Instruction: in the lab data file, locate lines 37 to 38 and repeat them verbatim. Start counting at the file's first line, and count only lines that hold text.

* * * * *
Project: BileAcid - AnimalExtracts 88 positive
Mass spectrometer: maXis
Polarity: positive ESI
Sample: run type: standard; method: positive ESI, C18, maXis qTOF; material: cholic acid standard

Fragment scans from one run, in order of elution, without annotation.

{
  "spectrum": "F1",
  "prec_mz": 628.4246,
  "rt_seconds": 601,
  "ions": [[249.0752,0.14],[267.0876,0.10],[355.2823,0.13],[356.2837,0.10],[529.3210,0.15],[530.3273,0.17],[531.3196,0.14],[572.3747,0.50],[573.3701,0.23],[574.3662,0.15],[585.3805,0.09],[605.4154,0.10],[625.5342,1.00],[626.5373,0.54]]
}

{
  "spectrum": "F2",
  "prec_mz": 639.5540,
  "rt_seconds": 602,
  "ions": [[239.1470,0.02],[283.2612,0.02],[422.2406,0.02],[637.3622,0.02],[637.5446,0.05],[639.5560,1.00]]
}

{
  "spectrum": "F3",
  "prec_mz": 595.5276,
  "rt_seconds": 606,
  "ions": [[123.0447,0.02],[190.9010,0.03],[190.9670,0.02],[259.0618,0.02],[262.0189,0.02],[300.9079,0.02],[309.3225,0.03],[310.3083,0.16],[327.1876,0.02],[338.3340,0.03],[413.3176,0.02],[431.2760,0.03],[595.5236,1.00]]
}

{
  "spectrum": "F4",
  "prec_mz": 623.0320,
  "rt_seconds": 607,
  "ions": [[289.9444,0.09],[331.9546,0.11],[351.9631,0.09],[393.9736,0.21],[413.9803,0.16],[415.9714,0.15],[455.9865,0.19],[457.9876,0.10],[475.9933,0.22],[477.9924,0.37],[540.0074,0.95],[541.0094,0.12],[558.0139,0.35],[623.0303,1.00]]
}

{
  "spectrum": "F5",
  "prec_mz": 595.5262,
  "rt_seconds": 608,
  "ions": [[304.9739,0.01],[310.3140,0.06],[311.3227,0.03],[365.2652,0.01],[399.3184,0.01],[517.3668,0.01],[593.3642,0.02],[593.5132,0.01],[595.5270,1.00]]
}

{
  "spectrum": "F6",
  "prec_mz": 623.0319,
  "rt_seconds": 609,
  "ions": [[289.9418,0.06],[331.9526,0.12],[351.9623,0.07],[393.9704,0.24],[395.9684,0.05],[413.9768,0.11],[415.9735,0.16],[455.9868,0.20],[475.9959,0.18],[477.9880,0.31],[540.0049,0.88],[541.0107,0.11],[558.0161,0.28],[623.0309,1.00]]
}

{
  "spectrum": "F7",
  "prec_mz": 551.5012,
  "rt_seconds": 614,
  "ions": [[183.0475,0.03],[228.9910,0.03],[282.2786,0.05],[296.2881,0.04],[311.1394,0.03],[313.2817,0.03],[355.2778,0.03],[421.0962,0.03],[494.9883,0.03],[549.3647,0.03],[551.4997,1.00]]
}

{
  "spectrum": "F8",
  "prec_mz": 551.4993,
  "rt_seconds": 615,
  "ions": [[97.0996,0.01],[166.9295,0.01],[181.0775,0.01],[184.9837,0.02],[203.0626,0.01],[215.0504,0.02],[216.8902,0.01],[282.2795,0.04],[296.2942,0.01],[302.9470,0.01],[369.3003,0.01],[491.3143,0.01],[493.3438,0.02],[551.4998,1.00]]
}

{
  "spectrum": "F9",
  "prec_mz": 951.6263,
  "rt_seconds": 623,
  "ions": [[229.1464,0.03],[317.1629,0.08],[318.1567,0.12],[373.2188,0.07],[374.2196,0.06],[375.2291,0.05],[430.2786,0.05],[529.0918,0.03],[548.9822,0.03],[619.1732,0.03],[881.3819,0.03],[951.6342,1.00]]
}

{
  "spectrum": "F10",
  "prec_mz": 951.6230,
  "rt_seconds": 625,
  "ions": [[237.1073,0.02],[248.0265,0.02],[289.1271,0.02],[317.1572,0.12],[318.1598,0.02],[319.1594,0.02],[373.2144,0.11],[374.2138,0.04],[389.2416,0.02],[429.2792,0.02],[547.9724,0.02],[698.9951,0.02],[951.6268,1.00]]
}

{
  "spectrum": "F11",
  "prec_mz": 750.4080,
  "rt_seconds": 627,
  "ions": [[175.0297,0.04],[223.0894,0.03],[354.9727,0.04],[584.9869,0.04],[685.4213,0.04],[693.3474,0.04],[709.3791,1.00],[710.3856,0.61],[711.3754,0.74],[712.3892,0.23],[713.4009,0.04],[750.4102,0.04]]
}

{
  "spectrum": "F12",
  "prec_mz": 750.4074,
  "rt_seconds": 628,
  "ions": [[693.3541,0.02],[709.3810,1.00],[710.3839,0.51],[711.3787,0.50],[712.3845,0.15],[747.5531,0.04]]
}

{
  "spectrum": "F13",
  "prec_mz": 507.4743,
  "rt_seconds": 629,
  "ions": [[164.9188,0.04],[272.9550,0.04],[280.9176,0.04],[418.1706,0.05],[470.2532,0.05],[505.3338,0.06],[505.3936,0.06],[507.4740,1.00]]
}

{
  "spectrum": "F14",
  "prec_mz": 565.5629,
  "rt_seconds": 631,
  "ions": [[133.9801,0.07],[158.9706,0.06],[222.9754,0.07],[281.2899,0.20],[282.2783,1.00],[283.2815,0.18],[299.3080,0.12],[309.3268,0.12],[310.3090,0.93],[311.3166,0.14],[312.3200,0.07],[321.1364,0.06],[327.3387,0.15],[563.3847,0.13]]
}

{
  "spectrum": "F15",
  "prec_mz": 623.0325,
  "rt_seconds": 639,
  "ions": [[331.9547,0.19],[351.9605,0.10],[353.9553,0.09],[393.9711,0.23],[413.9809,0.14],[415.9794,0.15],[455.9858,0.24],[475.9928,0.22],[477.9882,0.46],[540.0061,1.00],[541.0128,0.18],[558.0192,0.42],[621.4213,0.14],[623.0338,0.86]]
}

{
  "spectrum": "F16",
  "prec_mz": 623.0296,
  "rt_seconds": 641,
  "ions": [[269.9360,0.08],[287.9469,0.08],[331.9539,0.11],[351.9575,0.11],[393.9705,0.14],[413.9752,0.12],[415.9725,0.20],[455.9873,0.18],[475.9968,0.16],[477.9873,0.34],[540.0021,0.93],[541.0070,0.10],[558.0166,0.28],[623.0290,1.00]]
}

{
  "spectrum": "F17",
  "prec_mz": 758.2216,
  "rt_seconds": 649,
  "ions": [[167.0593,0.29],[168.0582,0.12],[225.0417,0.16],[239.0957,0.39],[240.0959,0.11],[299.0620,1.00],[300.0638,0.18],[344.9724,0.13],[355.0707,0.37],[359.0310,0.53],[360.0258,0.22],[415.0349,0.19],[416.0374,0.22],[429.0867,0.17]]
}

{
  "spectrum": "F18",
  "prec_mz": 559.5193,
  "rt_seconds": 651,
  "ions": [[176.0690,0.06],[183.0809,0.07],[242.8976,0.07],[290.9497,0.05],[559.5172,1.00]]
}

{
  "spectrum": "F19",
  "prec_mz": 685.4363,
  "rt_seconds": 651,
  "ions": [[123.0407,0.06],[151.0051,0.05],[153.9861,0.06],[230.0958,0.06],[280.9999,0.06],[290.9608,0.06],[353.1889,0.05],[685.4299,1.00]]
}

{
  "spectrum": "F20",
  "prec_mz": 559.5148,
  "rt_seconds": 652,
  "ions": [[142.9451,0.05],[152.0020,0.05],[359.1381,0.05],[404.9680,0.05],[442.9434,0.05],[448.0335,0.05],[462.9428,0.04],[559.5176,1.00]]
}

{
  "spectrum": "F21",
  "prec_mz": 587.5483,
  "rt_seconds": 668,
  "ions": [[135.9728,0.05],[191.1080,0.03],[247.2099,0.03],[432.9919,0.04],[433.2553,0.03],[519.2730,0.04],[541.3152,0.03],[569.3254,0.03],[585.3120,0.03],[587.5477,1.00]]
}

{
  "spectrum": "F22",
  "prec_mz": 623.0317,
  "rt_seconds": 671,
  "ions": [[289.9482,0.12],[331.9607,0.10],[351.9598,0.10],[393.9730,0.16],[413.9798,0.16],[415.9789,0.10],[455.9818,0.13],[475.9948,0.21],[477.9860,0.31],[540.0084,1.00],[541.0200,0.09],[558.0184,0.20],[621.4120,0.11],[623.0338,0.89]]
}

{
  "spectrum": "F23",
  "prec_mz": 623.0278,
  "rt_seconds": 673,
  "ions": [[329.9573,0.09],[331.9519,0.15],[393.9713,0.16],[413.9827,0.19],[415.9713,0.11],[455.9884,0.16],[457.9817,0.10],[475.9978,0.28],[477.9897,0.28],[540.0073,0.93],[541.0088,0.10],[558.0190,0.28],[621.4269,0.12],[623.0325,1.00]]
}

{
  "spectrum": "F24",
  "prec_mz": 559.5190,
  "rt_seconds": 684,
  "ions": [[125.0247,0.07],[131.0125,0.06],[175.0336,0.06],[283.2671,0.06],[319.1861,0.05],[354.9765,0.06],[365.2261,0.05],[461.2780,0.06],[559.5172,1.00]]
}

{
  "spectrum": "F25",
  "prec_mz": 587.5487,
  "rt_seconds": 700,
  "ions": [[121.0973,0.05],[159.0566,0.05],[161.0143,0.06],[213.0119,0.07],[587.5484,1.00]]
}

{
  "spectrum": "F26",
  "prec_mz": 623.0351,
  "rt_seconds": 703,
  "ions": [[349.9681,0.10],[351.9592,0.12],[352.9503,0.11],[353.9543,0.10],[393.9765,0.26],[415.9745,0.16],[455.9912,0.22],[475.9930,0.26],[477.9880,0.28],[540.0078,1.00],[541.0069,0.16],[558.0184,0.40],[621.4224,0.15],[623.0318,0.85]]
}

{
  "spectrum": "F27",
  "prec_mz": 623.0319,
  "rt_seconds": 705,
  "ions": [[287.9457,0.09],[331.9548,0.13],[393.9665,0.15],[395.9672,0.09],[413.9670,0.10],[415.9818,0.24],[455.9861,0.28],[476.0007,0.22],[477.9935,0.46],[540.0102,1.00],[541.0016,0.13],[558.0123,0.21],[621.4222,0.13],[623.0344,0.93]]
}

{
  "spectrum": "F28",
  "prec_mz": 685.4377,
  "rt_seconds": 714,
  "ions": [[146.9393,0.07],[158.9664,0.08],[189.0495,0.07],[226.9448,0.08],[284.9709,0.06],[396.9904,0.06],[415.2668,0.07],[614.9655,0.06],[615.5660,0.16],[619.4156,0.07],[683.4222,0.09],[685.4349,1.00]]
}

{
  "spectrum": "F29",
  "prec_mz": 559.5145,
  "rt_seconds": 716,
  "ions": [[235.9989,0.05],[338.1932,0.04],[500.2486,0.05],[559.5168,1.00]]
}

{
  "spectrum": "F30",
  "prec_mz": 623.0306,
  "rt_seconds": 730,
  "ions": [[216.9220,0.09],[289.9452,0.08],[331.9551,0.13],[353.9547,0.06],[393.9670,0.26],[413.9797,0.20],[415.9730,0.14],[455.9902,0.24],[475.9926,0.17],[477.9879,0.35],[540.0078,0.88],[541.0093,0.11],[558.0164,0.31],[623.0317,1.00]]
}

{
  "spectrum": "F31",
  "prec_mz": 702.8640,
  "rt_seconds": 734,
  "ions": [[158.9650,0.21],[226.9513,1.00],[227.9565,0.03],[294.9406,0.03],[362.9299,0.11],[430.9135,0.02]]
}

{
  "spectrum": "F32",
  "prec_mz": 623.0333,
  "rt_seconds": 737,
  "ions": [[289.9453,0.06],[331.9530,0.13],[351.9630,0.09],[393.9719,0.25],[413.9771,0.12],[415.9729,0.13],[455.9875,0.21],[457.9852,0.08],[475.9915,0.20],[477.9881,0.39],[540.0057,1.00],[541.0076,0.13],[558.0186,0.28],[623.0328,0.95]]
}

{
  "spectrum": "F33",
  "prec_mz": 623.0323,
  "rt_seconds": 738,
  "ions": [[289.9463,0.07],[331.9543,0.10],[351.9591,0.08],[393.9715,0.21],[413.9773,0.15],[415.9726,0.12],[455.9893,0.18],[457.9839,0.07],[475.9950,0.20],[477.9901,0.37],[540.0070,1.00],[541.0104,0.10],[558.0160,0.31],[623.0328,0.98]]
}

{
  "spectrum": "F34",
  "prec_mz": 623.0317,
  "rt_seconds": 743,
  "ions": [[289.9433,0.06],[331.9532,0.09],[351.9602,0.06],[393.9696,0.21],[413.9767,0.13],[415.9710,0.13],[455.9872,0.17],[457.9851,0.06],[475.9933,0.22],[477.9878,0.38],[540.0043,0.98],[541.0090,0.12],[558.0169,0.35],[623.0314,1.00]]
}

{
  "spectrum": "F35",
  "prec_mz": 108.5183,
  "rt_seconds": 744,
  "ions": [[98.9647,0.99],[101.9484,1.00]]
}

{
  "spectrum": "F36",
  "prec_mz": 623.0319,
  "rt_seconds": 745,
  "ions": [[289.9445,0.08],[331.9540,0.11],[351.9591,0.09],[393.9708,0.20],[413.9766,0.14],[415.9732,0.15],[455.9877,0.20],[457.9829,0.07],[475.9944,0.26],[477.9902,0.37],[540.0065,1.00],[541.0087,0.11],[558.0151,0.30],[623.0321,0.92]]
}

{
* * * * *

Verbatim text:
  "spectrum": "F6",
  "prec_mz": 623.0319,